- There’s an interesting discussion amongst philosophers at Brian Leiter’s blog about the effects of Templeton money (and I contributed my two cents…). In other Templeton news, they’re funding a new “literary science magazine” called Nautilus. Also via Leiter, they have awarded $3 million to two philosophers at Saint Louis University (“one of the largest grants SL has ever received in the areas of the humanities or the sciences”) for them to study the subject of intellectual humility.
- In the category of rumors I’ve heard from so many reputable sources they must be true and I can’t really be violating confidentiality, W. Hugh Woodin is moving from Berkeley to Harvard, and Simon Donaldson from Imperial College to the Simons Center at Stony Brook.
- Via Simon Willerton at the n-Category Cafe, Edinburgh now has a gallery with a wonderful collection of portraits of seventy mathematicians, including commentary from Michael and Lily Atiyah, an online version is here.
- The publisher sent me a copy of Tony Zee’s new GR textbook, Einstein Gravity in a Nutshell, which I very much enjoyed looking through. Zee takes the textbook concept to new levels of informality, so it includes a wealth of interesting and amusing comments, spread throughout the text, footnotes and endnotes, including quite a few about quantum gravity. At over 800 pages, it’s a pretty huge book, including a lot of conceptual material (as in his QFT textbook), but more calculational detail than the QFT book. Undergraduate physics students should find this quite an approachable text (unlike the QFT one, which I think you need graduate level training to really follow).
This definitely is a text for physicists, not mathematicians, with the geometry taking a back-seat. Differential forms and orthonormal frames don’t appear until nearly the end of the book. Personally I’ve found using the same language of connections on principal bundles to do gauge theory and gravity to make the most sense, but this involves getting familiar with quite a bit more formalism than most physicists are willing to deal with.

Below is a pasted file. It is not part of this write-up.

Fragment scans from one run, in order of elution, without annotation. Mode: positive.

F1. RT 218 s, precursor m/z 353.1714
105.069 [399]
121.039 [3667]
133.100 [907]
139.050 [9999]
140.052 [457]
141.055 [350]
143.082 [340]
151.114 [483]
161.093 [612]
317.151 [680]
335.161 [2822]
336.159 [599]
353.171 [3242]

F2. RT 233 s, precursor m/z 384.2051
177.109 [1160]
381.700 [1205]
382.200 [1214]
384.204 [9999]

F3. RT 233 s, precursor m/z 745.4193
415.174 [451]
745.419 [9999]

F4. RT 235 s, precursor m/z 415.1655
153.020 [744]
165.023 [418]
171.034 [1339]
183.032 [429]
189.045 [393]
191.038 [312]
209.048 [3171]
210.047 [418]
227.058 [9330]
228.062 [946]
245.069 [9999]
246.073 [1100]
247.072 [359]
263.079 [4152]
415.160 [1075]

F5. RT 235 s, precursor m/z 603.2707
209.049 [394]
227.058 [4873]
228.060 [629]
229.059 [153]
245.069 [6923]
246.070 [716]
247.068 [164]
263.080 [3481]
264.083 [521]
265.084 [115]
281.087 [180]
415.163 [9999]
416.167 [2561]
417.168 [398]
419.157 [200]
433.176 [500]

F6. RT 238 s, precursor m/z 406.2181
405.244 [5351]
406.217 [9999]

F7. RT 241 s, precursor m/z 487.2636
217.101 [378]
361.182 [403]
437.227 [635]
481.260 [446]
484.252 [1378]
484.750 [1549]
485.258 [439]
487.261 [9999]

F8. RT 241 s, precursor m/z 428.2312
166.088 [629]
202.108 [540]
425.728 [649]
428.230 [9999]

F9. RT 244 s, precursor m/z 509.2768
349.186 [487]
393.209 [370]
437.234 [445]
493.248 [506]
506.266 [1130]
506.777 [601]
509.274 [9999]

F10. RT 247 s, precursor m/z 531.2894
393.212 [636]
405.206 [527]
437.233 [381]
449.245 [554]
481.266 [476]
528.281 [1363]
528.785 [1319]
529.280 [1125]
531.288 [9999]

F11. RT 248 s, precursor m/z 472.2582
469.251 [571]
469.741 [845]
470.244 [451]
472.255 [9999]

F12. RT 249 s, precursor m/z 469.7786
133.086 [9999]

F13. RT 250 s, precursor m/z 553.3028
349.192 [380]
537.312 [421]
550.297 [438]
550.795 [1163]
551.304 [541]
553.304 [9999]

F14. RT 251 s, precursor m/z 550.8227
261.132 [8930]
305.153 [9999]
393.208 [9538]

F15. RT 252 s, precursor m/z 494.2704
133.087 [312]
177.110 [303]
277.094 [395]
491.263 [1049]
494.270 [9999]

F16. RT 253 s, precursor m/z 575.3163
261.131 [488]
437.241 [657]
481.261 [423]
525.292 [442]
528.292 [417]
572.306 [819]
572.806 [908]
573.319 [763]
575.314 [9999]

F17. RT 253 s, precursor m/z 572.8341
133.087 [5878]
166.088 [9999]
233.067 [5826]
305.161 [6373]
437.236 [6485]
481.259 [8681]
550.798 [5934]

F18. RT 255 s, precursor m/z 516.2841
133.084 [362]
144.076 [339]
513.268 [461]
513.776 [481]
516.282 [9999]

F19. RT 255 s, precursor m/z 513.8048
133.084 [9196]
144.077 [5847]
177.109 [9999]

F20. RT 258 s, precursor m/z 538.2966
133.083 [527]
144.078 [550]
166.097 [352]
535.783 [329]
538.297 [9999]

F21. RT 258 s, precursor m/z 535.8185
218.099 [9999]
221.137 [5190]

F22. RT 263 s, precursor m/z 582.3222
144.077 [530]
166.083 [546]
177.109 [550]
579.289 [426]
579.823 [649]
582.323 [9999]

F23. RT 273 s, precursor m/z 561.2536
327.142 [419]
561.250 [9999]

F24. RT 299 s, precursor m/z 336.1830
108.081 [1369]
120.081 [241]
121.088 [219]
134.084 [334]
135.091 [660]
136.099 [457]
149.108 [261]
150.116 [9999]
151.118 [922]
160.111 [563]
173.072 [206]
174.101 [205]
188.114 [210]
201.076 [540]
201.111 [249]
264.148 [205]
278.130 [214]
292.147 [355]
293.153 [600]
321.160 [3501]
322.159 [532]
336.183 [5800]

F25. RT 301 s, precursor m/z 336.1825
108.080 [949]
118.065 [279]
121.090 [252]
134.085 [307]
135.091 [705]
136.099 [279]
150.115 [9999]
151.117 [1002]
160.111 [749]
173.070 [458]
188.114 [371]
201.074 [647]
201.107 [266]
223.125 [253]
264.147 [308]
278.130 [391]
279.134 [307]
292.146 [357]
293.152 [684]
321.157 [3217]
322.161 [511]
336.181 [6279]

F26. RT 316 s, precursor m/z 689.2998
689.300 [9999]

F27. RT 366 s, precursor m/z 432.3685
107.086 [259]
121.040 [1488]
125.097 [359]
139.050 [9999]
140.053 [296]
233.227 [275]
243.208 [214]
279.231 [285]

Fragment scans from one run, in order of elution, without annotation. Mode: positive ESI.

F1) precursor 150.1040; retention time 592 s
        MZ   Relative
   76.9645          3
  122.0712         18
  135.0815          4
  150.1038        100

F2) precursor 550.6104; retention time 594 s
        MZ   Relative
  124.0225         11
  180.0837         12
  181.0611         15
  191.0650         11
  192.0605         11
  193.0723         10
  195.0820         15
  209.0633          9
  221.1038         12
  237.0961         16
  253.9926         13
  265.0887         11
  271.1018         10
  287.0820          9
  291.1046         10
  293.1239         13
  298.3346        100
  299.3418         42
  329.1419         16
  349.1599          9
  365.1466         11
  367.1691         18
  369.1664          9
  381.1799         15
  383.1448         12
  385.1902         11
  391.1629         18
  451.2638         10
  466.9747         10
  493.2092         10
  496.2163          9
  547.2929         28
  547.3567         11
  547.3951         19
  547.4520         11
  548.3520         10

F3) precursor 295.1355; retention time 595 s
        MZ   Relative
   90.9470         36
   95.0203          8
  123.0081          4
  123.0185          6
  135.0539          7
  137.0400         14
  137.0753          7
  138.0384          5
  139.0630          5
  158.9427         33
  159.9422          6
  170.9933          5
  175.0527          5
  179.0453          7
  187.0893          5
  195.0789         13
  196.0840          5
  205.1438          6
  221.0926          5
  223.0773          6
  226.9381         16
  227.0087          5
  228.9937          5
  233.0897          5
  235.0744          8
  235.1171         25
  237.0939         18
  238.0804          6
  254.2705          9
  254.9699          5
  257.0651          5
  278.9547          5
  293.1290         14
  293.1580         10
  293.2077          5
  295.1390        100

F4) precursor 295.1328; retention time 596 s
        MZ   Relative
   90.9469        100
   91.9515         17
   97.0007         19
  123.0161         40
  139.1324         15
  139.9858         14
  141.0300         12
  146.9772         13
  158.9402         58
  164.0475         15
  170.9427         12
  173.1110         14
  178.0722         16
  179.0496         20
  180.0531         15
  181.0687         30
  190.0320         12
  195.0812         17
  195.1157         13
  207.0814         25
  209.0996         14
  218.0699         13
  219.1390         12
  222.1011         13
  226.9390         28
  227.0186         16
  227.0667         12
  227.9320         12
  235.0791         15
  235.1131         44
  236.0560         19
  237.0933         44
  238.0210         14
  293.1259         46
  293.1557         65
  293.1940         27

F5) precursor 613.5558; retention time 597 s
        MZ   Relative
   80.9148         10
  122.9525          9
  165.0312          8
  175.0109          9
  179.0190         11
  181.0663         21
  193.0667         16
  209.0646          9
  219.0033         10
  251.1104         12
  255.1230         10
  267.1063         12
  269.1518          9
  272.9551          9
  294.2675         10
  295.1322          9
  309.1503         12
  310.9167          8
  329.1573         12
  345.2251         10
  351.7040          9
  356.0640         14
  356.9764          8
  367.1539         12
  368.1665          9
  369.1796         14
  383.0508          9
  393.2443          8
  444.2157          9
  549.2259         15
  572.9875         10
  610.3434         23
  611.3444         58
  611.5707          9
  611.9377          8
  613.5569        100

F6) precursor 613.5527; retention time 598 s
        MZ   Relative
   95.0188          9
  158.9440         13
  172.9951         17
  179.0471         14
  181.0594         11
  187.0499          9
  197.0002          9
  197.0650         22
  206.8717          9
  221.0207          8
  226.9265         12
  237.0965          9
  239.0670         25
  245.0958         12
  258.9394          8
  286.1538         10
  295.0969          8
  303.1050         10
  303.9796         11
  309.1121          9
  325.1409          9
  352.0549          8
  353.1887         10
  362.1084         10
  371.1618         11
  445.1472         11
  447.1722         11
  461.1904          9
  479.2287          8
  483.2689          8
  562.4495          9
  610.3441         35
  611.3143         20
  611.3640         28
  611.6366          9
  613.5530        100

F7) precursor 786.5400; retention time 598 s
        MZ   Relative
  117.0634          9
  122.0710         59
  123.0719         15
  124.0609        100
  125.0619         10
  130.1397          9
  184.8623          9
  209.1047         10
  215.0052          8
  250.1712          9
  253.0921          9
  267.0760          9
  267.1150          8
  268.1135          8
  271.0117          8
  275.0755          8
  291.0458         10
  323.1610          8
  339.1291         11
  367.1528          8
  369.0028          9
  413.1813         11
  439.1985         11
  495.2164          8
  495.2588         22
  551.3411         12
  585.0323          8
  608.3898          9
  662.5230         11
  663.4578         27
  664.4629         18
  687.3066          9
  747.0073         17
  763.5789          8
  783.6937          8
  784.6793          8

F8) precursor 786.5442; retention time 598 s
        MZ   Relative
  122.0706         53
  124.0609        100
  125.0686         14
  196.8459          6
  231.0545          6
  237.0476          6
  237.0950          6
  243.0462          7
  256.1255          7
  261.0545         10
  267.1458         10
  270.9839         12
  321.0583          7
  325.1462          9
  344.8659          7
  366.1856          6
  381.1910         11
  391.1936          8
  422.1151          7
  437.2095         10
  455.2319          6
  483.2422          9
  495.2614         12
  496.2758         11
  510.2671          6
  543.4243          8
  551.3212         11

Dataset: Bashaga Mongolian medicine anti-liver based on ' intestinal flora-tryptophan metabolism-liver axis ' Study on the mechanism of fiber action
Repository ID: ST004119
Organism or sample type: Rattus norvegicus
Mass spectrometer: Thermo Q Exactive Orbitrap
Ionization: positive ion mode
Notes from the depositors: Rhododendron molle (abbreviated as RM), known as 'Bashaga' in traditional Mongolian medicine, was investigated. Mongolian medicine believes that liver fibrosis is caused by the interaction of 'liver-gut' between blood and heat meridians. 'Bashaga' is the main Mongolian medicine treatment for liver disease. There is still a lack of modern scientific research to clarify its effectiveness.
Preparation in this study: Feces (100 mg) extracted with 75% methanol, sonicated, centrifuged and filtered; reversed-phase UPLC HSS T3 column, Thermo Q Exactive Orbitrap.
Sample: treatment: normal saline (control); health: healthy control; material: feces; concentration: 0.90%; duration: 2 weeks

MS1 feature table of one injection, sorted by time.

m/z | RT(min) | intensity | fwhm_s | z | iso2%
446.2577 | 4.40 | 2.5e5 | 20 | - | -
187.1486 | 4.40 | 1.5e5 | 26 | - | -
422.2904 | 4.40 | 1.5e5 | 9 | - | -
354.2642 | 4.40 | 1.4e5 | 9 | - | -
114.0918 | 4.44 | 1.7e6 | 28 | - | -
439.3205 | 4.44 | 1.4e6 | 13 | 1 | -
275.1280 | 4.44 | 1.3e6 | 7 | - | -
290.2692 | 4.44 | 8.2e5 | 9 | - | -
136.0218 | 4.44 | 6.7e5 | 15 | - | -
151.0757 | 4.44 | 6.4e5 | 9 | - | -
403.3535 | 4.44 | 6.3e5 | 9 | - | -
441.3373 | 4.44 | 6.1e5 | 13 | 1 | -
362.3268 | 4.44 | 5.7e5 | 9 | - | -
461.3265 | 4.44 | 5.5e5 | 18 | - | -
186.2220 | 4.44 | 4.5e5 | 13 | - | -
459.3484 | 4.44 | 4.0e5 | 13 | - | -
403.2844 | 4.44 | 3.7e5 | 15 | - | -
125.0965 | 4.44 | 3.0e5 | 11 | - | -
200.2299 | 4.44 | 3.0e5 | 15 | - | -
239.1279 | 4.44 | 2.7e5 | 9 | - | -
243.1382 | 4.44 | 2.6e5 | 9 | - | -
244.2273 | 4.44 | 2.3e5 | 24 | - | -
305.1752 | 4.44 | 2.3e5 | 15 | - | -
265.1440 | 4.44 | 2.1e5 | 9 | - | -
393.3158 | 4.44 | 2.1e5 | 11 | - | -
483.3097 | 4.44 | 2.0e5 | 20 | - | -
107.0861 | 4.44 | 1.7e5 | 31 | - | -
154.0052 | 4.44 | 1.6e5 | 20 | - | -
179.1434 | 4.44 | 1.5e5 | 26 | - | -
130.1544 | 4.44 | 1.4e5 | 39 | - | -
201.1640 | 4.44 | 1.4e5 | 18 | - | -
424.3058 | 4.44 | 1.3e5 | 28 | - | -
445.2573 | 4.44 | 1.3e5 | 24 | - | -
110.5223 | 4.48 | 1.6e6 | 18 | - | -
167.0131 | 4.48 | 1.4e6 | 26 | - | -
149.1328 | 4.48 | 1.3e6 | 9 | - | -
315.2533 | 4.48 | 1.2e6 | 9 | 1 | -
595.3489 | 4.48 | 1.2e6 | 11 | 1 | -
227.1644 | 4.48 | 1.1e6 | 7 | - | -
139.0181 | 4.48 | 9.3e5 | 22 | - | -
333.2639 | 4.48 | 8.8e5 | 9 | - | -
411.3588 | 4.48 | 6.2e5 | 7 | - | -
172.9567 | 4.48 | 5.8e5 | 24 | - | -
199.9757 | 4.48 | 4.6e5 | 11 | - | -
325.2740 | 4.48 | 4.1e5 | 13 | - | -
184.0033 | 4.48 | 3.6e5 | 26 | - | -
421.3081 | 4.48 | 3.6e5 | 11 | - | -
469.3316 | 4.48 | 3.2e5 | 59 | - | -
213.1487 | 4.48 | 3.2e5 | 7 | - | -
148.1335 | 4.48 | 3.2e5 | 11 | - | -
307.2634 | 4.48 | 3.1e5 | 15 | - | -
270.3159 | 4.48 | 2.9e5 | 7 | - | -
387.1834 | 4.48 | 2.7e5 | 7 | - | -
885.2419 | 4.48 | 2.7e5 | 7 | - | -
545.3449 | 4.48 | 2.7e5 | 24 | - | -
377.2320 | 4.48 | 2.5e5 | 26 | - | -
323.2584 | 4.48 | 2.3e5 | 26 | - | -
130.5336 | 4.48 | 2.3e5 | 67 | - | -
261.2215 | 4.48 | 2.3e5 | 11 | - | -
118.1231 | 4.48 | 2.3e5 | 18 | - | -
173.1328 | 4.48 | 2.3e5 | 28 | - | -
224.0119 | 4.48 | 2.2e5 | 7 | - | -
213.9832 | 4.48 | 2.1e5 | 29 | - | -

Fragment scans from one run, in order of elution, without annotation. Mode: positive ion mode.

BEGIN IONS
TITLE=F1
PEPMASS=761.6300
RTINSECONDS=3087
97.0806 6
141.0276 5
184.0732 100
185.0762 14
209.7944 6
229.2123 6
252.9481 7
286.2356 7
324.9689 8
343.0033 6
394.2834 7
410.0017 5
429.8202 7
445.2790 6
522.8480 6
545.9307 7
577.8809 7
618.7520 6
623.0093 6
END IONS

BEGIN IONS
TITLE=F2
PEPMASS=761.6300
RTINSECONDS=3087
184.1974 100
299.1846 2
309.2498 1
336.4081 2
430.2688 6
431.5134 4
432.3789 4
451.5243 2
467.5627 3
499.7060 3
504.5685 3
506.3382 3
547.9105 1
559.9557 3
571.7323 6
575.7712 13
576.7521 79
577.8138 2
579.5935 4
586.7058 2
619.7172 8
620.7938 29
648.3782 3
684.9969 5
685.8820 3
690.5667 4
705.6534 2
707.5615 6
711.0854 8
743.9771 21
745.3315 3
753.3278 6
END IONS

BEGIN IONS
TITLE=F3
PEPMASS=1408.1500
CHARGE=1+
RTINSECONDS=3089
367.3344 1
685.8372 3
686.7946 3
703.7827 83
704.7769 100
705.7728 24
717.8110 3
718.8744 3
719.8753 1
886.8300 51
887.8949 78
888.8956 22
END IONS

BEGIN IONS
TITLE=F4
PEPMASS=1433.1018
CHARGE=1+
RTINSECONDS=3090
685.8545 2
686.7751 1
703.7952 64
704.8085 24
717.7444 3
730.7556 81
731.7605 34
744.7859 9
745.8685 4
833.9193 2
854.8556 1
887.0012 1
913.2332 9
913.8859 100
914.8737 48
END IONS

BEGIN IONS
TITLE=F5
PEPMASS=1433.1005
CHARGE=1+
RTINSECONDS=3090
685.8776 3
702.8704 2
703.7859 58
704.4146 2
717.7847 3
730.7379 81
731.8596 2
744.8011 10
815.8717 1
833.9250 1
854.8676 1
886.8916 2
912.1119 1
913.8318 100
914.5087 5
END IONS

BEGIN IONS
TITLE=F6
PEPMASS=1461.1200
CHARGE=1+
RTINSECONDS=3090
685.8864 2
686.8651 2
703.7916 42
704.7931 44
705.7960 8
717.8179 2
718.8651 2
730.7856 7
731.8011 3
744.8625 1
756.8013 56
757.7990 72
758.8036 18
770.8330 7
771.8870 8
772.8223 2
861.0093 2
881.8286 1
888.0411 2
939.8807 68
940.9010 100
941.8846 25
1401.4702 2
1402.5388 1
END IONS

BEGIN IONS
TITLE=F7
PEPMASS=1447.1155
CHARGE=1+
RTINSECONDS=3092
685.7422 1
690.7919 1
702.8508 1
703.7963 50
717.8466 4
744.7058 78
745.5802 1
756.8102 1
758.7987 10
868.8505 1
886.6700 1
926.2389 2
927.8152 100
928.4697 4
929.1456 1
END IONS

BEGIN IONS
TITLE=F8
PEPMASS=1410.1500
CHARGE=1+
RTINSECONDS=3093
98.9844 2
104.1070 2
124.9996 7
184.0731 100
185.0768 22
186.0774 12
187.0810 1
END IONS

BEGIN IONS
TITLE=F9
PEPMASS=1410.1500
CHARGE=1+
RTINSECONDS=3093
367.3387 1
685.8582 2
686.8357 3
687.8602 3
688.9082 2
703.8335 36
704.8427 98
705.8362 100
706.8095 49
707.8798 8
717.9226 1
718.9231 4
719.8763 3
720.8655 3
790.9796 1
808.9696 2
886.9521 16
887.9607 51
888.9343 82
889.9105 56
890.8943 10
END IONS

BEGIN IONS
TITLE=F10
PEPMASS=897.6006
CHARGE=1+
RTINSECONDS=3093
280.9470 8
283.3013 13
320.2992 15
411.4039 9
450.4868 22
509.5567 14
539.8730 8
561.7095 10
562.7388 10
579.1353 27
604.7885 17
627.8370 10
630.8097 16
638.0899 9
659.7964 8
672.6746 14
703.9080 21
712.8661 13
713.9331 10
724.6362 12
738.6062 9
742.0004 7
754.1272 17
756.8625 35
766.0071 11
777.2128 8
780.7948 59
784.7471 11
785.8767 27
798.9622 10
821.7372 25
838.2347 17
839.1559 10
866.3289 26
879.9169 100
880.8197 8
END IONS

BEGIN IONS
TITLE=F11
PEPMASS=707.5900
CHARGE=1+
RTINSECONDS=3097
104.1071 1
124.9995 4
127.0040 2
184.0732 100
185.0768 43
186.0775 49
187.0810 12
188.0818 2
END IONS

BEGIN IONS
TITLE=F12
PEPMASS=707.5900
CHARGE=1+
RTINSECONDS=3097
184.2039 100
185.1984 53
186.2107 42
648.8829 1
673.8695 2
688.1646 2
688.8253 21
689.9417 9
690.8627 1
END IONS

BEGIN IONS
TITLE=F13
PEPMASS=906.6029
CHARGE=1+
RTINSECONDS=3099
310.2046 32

- I’d been curious to hear more about recent work of Jacob Lurie and Dennis Gaitsgory on Tamagawa numbers, and had been waiting to see a paper from them. Turns out there’s something much better: Lurie has been teaching a course about this at Harvard this semester, with notes appearing here. For some indication of why you might take an interest in this if your interest is gauge theory, see here.
- While about the only bipartisan agreement in Washington these days is that something must be done to deal with the terrible problem of the shortage of STEM graduates in the US, someone has noticed that there actually is no shortage, see here.
- This past weekend there was a conference in honor of Bruno Zumino’s 90th birthday at Berkeley, and one can hope that some version of the talks might become available online here.
- A hot topic in HEP remains that of when the failure of the SUSY picture that has been heavily over-sold for several decades will finally be acknowledged. From the list of titles at the Zumino conference, Maiani’s was “Supersymmetry: not time to give it up, yet”. Cormac O’Raifertaigh reports here that Nati Seiberg is saying
“only certain aspects of minimal models had been ruled out so far. As for the future, who knows?”.(now corrected, see Cormac’s blog). Physics World has a story here, with Ben Allanach claiming that “data taken at the LHC have excluded roughly half of supersymmetry’s parameter space” and that now one has to wait until 2015 when, if SUSY is right, it will be found nearly immediately:
“My hopes are pinned on the next run,” he says. “The energy jump now is going to make the big difference. And if supersymmetry is the correct theory of nature, I would be expecting to see a big signal within the first month. If it doesn’t crop up, I’ll then be getting pretty depressed.”
Bill Murray of ATLAS makes the excellent point that
“Proving [supersymmetry] wrong would be as important as proving it right,” he says. “Null results are hard to sell to newspapers, but they are really important to scientific progress.”
Killing SUSY will be one of the great achievements of the LHC, and complaining about this might be kind of like being upset that Michelson-Morley didn’t find the ether.
Update: I’ve been pointed to an impressive photo of Robbert Dijkgraaf that unfortunately did not make the Atiyah Gallery.
Update: The New York Times has a story today about the new Templeton-funded science magazine Nautilus.
Update: The news from Britain is that Stephen Hawking has joined the academic boycott of Israel, cancelling plans to attend a conference there this month. Please discuss your views on the Israeli/Palestinian conflict elsewhere. There’s no way I’m going to moderate such a discussion, and there are now surely dozens of other sites carrying this story where comments are encouraged.